What I Learned from Giving Up Porn for a Month | VICE | United States

I'd been watching porn on a very regular basis, clicking on RedTube or YouPorn or Tube8 most nights before going to sleep, or sometimes during the day if I was bored and felt like giving my wrist a bit of a workout. With that in mind, I assumed it would be hard to just cut myself off cold turkey, but for the first few days it was actually surprisingly easy. The closest thing I can equate it to is quitting smoking; not lighting up becomes a point of honor, a personal challenge, a battle you need to win in order to continue thinking of yourself as a decent human being.

This feeling—for the first couple of days, at least—was more pleasurable than the craving I'd decided to forego. I masturbated as I'd always done, and the novelty of using my mind again was exciting. I fantasized about ex-girlfriends and lovers and the things I'd always wanted to do but had been too shy to suggest. None of this was completely new, of course, but I'd never done it in such a systematic way. Now, every time I wanted to jerk off, I had to create a video of my own: concentrate, add details, flesh it out, give it a chronological order.

This is what we'd expect to see if viewing porn is not an addiction. In the event of addiction, immediate withdrawal of the stimulus produces a transient, inevitably unpleasant, withdrawal syndrome that yields eventually -- a few days with cannabis, a few weeks with alcohol, a few months with Xanax, a few years with heroin -- to an over-all improvement as the brain is no longer being tormented by -- wait for it -- a disease. That is, withdrawal, as a phenomenon, is basically always worse in early stages. This is true for alcohol, cigarettes, methamphetamine, alprazolam, you name it.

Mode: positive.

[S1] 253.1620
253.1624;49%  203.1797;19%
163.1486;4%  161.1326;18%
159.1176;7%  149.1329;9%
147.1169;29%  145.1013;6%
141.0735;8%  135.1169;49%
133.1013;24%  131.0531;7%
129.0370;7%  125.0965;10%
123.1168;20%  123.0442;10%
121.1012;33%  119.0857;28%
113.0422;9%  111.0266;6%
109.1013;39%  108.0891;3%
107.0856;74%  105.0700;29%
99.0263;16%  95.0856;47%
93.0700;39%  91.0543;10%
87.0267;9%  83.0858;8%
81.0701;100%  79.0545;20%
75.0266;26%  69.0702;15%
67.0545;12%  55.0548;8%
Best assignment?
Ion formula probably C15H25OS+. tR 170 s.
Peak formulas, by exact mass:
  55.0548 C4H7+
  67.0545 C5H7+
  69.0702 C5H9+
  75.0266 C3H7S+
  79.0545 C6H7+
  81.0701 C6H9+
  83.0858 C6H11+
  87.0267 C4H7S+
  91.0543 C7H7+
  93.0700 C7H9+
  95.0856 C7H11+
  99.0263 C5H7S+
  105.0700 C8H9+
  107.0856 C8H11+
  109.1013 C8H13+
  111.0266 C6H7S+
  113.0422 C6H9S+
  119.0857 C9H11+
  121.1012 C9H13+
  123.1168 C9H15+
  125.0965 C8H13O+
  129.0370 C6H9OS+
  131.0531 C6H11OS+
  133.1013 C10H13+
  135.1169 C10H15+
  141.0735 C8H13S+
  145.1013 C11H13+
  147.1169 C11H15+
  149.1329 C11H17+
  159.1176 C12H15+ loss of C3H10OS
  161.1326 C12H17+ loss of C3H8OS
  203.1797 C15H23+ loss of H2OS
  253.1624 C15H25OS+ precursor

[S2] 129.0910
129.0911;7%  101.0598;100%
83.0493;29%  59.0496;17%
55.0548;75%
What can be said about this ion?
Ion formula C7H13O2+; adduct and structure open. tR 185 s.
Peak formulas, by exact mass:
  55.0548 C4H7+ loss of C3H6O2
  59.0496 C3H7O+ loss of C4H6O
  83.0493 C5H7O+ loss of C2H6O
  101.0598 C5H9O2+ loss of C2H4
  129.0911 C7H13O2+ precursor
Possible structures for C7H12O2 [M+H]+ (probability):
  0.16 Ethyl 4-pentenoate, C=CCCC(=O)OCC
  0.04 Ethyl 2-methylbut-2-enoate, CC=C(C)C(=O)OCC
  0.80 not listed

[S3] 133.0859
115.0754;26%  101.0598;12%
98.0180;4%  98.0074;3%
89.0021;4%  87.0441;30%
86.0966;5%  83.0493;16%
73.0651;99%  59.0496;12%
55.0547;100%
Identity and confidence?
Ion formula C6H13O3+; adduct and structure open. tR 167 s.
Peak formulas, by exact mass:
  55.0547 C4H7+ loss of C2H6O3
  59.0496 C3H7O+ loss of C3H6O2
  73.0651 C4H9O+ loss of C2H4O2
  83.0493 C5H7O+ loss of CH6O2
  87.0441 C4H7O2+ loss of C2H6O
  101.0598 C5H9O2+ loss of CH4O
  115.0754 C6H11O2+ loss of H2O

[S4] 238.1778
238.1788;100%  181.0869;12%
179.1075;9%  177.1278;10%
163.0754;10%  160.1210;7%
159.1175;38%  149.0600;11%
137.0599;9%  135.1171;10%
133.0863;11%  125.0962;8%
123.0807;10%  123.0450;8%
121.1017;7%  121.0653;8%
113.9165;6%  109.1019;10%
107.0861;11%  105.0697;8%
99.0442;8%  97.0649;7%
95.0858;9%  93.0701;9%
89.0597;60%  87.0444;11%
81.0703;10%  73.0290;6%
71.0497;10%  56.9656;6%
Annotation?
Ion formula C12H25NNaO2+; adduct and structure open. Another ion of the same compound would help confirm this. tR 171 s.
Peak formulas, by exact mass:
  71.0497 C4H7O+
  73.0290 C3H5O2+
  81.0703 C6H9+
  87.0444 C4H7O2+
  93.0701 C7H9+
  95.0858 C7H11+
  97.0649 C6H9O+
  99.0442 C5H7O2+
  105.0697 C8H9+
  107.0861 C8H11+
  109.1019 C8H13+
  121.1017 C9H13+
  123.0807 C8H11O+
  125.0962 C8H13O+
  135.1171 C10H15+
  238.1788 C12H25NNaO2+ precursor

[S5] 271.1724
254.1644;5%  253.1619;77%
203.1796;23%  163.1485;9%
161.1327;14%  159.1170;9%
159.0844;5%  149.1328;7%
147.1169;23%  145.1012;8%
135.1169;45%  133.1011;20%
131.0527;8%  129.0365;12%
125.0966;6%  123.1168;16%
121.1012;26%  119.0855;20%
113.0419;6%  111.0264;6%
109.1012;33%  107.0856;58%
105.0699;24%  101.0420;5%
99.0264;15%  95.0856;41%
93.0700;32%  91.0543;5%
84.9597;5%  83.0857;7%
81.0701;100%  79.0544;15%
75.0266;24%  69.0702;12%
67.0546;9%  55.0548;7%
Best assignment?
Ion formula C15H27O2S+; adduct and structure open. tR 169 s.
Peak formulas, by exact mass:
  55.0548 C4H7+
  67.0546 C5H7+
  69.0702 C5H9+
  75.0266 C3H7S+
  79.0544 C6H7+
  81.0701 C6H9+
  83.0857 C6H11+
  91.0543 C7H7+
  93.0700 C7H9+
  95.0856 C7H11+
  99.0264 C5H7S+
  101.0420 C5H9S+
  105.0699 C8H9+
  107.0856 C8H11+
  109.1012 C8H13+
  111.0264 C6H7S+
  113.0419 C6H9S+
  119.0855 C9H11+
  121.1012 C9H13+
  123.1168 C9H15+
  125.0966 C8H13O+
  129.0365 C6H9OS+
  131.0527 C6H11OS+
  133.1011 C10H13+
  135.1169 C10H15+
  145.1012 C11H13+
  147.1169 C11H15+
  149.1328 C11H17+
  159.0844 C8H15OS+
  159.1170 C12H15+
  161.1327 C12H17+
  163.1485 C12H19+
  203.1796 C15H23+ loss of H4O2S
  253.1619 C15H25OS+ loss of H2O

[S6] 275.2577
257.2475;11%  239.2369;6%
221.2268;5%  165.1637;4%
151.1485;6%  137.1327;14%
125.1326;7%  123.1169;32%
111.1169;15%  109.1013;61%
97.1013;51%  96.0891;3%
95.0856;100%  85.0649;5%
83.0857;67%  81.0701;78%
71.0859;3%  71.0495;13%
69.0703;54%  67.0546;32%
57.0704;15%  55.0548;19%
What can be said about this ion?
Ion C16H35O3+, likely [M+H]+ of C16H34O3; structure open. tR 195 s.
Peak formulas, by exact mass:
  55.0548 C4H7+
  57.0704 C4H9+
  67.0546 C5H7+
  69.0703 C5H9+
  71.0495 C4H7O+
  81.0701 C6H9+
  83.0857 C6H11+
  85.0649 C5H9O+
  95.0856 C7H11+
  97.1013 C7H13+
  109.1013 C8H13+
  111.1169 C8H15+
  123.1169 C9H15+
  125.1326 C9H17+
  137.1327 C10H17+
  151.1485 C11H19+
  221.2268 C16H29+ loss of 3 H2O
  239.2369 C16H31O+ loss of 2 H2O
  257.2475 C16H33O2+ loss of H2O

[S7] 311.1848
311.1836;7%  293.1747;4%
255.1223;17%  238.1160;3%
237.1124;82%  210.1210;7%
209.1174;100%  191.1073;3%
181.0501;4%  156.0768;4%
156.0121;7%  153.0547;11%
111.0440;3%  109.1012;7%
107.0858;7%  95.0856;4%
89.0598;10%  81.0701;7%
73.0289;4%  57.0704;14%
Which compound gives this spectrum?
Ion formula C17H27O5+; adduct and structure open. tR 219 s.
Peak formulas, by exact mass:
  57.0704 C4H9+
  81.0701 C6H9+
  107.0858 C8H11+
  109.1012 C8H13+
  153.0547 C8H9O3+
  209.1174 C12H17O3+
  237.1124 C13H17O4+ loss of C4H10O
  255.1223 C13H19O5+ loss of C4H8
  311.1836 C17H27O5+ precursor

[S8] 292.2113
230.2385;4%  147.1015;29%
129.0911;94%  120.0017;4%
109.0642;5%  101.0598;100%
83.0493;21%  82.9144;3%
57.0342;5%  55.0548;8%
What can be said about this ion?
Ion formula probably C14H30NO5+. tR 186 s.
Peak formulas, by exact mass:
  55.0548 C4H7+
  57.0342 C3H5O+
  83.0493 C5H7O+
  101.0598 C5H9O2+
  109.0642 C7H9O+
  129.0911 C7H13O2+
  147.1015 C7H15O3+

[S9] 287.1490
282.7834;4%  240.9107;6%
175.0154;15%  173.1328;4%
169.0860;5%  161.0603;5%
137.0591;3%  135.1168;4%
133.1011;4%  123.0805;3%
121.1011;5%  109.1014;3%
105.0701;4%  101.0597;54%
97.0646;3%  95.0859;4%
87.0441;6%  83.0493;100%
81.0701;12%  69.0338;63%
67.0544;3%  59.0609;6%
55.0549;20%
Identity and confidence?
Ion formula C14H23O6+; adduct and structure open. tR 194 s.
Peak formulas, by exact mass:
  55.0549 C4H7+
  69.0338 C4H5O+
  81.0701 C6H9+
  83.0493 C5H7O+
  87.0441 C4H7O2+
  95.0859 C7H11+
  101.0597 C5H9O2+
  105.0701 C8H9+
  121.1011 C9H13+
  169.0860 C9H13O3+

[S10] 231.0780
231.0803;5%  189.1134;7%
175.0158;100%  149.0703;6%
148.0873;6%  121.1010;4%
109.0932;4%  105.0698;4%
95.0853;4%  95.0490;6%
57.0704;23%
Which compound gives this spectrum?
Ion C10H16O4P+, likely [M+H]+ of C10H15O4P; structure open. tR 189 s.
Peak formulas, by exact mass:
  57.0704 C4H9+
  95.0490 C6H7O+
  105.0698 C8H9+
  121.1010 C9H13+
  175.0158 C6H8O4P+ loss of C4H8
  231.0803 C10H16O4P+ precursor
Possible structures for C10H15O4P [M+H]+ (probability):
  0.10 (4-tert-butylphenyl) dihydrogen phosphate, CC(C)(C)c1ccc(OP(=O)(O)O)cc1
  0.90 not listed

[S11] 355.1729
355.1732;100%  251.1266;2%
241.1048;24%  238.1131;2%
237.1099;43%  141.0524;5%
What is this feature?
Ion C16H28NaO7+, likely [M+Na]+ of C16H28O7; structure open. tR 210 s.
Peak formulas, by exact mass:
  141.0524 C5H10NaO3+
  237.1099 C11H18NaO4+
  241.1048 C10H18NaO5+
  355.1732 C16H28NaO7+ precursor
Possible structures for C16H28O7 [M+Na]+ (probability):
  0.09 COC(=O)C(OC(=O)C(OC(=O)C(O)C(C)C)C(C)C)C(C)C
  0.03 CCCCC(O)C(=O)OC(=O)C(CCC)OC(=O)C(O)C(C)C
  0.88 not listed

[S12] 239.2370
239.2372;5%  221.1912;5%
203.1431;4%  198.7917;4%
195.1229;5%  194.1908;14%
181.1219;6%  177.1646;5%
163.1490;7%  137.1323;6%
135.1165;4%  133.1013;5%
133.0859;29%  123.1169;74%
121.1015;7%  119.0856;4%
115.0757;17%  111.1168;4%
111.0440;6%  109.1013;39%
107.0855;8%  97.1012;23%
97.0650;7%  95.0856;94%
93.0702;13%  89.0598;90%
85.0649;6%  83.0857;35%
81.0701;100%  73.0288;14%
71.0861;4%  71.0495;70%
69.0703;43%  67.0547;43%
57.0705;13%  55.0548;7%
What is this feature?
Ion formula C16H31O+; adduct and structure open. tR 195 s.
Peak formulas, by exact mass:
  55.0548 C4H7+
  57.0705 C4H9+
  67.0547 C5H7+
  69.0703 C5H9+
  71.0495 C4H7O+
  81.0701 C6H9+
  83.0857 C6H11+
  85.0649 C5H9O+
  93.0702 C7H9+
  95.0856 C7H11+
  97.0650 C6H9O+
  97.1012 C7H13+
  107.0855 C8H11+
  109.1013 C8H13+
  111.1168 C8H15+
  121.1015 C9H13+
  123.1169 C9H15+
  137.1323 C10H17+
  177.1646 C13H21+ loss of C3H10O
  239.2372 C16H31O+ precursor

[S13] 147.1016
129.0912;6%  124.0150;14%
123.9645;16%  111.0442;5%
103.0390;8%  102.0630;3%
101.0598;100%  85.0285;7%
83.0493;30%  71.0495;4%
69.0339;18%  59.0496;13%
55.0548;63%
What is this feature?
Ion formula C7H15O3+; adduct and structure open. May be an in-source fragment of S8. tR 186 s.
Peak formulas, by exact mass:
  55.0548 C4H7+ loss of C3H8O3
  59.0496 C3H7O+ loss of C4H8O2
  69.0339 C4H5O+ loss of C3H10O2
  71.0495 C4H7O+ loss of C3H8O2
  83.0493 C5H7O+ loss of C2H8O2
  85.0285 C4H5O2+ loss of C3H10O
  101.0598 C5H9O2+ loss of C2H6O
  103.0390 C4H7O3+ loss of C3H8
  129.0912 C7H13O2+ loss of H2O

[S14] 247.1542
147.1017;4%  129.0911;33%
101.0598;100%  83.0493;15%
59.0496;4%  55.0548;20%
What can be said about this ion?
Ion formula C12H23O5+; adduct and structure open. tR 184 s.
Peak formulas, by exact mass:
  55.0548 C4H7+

It is not true here. The first few days produce no syndrome, then eventually he gets cravings. Where by "cravings" I mean "regret", which is what you expect to see when you just stop doing something fun for no reason. I like playing Super Smash Brothers. If, tomorrow, I gave up Super Smash Brothers for no reason other than to prove how awesome I was to a bunch of people who read my overrated VICE column, I'm guessing that after a few weeks I'd start to feel like an idiot, because that's a dumb thing to do.

That's not to say that learning to masturbate without porn isn't a useful skill or a task worth pursuing. It also doesn't detract from his experience that, apparently, it feels better to masturbate without looking at porn (I think so too...). It's just not a religious goal, and it is not the same as withdrawal from an addictive substance; stop trying to hijack people's legitimate struggles to explain your minor inconveniences.

The question is "what does the author want to be true?". In this case, giving up porn forced him to realize he'd become sexually lazy. He only wants that to be porn's fault.

/r/Foodforthought Thread Link - vice.com